More on Offering Asylum to Russian Soldiers Who Surrender in Ukraine

Russian soldiers were captured in Ukraine (Ukrainian Armed Forces).


Last week, I wrote an article arguing that Russian soldiers should be granted refuge if they surrender to Ukraine. The idea originated by Duke’s economist. Timur Kuran. Since then, more people have adopted the idea. Time This article explains the topic:

As the world leaders seek to sanction and punish Russia by imposing sanctions on its trade and threatening Ukraine’s invasion, some American academics propose a novel idea. The United States and Europe should be able to provide shelter to Russian soldiers that defect or surrender.

Peter Schuck, a former Yale Law School professor, and Ilya Somin, a George Mason University’s Anontin Scalia Law School, each published op-eds on the subject—in The Wall Street JournalThe New York Times Times, respectively—and Timur Kuran, an economist at Duke University tweeted the ideaFebruary 26, 2006. He said, “Don’t assume Russian soldiers or officers like the work they do.” “Some…must be willing to break ranks, if only they have options. Let us [European Union]NATO and Russia offer refuge to military defectors.”

Michelle Mittelstadt, the Director of Communications at The Migration Policy Institute (a nonpartisan research institute), says this is something that countries should seriously consider. “Countries should certainly offer safe harbor to Russians who run afoul of the Russian government and have protection needs,” she says….

It TimeThe article includes suggestions for how the proposal might be implemented.

Somin suggests that Russian defectors could utilize the U.S.’s humanitarian parole program, which offers temporary protections from deportation for people on humanitarian grounds—a quick fix considering the state of the U.S.’s refugee system. Most Afghans resettled in America since last summer’s withdrawal are there on humanitarian parole.

However, it’s possible for Congress to act in order to receive Russian military defectors. This is common sense. Kuran tells TIME that it’s neither a right-wing or left-wing idea.

His Wall Street JournalPeter Schuck (Time) outlines several advantages to the plan in this article. He explains how even a small percentage of defectors can make a big difference.

Because even one or two initial defectors may have an effect that cascades, it is possible for such a program to work. This is especially true if the other troops are concerned about its time limitations. It would not present any risks to NATO forces, in fact it could be beneficial for them. The cost of the scheme is minimal, even if defectors spread across NATO. The idea in the U.S. should be supported by both parties. It exploits America’s “soft power”, which liberals say America has lost, and serves U.S. foreign policy interests.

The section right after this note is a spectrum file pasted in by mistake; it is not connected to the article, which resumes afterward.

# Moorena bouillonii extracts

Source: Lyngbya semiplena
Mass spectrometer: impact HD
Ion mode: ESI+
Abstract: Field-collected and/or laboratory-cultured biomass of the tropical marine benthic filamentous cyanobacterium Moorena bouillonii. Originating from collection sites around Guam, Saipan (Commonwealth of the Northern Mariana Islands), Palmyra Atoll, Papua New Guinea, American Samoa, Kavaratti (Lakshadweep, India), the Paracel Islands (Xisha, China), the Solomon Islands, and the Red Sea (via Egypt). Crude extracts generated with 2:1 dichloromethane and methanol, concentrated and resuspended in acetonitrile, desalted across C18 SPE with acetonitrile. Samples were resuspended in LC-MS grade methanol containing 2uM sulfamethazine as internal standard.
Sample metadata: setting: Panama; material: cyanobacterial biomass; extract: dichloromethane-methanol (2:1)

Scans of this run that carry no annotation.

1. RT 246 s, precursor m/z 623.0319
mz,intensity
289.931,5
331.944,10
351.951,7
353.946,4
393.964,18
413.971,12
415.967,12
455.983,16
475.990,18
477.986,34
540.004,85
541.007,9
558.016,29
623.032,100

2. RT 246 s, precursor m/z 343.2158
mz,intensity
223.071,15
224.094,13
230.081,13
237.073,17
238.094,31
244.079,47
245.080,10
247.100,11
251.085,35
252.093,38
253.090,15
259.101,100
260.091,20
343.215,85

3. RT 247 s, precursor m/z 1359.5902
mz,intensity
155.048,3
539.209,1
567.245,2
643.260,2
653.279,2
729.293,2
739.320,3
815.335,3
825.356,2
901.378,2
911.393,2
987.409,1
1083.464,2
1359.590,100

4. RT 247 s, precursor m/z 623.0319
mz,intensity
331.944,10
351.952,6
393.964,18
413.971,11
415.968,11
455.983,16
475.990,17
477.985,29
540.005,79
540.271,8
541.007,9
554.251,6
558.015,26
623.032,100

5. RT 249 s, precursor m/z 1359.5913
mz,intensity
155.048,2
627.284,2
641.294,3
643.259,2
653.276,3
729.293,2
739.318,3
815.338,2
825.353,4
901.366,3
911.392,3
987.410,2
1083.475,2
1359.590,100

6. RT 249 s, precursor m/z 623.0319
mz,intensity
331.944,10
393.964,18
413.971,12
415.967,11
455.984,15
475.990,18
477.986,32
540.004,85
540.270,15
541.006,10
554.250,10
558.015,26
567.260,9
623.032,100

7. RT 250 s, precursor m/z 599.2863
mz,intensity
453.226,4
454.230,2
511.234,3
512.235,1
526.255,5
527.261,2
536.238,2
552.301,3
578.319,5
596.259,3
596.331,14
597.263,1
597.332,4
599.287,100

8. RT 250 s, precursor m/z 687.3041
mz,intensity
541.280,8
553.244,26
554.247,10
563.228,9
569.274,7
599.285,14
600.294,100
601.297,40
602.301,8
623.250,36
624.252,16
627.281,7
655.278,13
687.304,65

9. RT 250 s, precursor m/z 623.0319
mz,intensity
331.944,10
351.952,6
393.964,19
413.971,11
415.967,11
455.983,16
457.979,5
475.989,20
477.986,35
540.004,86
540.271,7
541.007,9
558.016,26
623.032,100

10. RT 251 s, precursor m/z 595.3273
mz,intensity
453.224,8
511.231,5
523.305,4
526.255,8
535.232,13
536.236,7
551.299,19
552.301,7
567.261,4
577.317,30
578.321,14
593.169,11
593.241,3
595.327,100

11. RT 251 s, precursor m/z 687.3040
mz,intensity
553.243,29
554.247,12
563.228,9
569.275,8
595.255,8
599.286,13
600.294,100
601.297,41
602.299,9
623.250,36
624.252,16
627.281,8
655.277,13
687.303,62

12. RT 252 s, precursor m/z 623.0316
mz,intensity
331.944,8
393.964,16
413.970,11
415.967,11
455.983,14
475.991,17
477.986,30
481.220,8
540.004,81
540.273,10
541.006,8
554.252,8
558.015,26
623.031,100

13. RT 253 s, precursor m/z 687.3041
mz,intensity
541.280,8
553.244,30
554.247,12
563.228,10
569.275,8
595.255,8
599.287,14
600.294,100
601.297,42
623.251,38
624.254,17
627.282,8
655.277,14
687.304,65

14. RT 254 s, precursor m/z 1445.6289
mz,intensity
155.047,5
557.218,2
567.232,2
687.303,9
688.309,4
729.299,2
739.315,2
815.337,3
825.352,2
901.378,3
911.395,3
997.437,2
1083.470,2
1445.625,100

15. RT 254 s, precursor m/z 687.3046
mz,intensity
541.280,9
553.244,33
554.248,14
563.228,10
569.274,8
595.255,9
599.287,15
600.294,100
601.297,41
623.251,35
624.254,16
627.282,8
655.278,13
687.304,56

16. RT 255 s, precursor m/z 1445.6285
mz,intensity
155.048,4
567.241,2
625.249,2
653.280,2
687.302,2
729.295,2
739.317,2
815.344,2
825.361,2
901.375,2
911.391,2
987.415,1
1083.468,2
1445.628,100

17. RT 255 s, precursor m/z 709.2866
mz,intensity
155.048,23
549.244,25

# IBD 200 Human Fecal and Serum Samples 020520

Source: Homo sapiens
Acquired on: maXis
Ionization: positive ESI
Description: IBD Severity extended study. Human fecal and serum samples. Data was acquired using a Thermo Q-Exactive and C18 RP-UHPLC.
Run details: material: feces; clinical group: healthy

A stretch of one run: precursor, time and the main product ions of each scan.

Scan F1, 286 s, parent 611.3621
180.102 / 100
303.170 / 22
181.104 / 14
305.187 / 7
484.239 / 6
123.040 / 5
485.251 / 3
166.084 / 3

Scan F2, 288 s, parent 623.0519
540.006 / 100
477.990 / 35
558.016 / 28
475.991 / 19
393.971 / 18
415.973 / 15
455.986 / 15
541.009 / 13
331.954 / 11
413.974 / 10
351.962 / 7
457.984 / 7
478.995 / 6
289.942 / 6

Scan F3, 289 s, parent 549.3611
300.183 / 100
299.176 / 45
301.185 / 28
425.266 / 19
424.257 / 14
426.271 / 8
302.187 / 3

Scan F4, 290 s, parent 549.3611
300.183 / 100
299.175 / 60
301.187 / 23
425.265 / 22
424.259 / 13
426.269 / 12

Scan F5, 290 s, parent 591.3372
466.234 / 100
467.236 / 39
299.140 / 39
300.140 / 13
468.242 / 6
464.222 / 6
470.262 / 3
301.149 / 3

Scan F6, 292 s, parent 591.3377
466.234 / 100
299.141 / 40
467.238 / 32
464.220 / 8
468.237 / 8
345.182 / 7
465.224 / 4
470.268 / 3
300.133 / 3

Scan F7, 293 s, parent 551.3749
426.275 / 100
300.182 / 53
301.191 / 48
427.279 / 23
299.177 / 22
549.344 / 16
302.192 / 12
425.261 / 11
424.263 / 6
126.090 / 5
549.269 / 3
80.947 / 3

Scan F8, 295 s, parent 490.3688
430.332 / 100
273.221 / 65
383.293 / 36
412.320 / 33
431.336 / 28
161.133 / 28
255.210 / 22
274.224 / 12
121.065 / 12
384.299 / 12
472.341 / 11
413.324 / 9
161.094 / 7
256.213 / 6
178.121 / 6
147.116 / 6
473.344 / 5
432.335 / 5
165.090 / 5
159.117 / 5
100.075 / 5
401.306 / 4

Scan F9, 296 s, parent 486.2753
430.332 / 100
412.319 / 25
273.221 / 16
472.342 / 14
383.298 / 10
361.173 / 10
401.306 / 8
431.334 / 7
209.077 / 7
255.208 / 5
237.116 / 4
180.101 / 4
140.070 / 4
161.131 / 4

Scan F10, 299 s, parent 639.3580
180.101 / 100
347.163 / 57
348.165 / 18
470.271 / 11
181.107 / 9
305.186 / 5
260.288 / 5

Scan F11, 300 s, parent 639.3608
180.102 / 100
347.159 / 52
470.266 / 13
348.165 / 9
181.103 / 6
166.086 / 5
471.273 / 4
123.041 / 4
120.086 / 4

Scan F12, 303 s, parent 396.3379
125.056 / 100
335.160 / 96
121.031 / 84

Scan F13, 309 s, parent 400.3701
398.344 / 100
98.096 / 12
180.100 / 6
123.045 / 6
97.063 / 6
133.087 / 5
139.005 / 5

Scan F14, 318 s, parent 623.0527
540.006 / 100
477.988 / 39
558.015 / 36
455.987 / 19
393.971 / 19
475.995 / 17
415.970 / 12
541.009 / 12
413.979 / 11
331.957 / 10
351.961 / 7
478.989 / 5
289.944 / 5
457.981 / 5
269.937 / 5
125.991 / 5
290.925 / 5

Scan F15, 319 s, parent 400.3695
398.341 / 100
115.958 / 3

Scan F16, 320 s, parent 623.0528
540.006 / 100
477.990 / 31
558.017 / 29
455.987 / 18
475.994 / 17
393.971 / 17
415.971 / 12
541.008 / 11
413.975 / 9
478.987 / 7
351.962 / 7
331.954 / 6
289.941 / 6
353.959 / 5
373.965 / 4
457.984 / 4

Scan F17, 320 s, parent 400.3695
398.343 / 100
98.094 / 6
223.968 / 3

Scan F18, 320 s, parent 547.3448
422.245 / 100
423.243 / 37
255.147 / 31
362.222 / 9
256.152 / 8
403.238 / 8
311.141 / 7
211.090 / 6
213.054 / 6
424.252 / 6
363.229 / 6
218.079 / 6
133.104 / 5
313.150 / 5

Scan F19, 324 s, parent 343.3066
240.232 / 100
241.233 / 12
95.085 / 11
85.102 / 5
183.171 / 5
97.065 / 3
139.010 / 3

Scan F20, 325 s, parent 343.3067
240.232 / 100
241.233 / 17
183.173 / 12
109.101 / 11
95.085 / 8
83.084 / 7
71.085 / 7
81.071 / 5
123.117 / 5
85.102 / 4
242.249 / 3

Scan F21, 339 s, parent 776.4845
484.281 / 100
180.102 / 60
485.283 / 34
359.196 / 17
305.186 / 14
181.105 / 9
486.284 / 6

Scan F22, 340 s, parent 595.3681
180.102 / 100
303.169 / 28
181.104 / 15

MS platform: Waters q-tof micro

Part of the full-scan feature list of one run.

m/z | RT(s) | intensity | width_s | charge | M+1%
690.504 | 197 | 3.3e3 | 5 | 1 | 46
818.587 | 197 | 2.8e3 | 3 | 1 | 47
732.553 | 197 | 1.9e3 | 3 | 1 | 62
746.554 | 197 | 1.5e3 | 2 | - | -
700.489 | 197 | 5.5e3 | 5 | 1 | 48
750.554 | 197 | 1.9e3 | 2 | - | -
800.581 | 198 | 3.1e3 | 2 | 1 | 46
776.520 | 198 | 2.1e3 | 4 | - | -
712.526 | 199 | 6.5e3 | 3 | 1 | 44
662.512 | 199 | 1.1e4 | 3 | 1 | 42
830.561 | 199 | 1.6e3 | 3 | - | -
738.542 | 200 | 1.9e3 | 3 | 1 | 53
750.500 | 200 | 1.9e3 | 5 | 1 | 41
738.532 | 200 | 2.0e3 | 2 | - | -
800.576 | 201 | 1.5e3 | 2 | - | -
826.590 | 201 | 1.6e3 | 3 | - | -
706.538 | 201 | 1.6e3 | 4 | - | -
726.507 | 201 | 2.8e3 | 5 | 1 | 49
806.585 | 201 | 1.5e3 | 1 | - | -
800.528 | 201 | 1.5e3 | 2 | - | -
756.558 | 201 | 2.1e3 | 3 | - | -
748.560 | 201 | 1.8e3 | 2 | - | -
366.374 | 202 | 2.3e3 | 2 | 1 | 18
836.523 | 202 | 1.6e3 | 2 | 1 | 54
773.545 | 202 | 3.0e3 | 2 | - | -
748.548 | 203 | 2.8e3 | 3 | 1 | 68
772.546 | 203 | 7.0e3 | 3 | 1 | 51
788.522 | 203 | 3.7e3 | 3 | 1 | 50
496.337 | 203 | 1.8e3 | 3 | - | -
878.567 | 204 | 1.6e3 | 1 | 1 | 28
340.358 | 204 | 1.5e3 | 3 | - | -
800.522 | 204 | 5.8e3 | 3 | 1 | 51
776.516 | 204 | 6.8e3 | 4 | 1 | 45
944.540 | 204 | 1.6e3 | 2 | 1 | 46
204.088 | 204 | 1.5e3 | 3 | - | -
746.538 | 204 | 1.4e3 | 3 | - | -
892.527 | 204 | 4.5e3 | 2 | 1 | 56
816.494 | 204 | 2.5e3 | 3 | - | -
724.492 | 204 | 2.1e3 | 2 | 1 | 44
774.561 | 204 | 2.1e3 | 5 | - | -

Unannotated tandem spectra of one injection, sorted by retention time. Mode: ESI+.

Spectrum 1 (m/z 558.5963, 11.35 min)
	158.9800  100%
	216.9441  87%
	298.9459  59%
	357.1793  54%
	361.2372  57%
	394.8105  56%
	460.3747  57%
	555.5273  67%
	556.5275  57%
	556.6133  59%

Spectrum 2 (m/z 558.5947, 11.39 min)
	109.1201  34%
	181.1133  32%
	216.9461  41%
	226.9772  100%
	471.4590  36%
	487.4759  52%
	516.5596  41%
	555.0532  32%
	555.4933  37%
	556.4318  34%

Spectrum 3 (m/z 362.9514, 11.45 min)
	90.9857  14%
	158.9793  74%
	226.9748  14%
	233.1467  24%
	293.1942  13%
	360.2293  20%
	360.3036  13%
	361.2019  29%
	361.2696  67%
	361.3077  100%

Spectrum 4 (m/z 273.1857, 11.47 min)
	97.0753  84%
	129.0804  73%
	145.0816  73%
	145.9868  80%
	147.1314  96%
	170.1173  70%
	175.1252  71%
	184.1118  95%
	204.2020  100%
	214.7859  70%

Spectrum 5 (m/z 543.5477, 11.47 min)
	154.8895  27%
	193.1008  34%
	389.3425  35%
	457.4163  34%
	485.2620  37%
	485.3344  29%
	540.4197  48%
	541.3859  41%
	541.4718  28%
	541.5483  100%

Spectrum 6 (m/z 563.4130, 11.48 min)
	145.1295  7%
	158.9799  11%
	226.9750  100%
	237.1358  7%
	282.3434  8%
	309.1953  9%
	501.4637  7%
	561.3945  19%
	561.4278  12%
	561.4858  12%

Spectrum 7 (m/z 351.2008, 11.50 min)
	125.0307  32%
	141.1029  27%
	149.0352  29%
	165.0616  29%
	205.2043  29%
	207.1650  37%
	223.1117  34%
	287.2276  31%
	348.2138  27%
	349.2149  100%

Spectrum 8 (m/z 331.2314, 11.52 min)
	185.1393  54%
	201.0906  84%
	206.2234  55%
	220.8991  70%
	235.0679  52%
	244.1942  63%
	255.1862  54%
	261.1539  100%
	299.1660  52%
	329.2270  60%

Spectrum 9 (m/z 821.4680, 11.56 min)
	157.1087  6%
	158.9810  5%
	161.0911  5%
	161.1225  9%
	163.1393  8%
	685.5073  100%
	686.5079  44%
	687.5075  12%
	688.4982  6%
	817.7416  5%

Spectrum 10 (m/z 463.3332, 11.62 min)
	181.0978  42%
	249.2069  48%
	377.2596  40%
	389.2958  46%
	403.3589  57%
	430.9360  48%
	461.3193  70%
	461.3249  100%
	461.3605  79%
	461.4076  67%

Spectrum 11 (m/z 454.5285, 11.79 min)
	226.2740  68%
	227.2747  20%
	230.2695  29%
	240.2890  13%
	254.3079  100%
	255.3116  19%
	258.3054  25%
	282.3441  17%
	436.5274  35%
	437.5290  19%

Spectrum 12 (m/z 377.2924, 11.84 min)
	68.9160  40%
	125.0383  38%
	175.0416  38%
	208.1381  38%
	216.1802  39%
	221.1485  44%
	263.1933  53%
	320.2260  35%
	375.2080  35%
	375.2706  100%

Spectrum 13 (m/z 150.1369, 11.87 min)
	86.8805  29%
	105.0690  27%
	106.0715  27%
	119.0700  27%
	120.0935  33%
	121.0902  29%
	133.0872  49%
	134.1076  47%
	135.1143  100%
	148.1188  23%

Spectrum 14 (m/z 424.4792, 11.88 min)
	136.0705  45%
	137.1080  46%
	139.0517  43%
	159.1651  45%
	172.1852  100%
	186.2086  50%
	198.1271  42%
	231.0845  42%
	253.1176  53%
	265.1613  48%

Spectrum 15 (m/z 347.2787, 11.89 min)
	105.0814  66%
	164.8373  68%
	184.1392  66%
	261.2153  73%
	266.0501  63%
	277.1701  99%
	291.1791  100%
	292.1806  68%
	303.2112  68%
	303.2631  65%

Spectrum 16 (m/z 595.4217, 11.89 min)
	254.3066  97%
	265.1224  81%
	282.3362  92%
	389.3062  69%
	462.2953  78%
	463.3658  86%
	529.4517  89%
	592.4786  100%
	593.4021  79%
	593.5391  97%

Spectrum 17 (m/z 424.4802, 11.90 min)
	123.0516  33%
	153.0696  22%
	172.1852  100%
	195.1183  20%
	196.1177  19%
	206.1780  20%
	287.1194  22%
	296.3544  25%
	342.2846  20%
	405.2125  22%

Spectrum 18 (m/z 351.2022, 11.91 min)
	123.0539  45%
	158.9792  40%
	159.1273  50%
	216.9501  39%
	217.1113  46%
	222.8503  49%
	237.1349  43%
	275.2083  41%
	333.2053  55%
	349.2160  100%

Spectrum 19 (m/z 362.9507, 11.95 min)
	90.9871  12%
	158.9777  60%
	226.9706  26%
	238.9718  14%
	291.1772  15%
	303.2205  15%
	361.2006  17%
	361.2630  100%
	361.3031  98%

The proposal was also supported by Bryan Caplan, an economist who suggests improvements and Scott Gilmore, a Canadian political commentator (I discuss his ideas here). David FrumYou can also find other information here. Tom Dannenbaum is a legal scholar who argues that Russian soldiers surrendered to Russia have the right to asylum under international refugee legislation, due in part to Russia’s illegal war of aggression.

Paul Matzko is another supporter. He points to the success of American attempts to induce defections from Hessian German forces hired by Britain during the Revolutionary War.

Nearly as many Hessians survived American wars and even more remained in kinder situations. Many Hessians arriving in lush, unrestricted land soon realized that they were not fighting on the right side. Around 3,000 Hessians fled during the conflict, which was a full tenth the total force.

It was partially due to a policy change, one of first acts of the Continental Congress. Congress ordered agents with German ancestry in August 1776 to hand out handbills close to Hessian camps on Staten Island. They would be offered clemency for deserting. A few of them fled the established German immigrant settlements that were already in Pennsylvania and other mid-Atlantic countries. The German princes of the former country were frustrated as they tried to find suitable replacements to prevent defaulting on their mercenary contract. It was an excellent strategic decision. It meant that one less Hessian soldier was needed to fight for American Independence, whether he died on the White Plains battlefield, New York or if he lived and farmed a Lancaster field.

The Time article points out that the concept is only supported by academics and commentators. It is not yet being adopted by either the US government nor any allies. However, it is possible that they will soon adopt the plan. It’s better to act sooner than later. Time has a good explanation: it is a quick and cheap way to destroy the Russian military at minimal cost, if not any.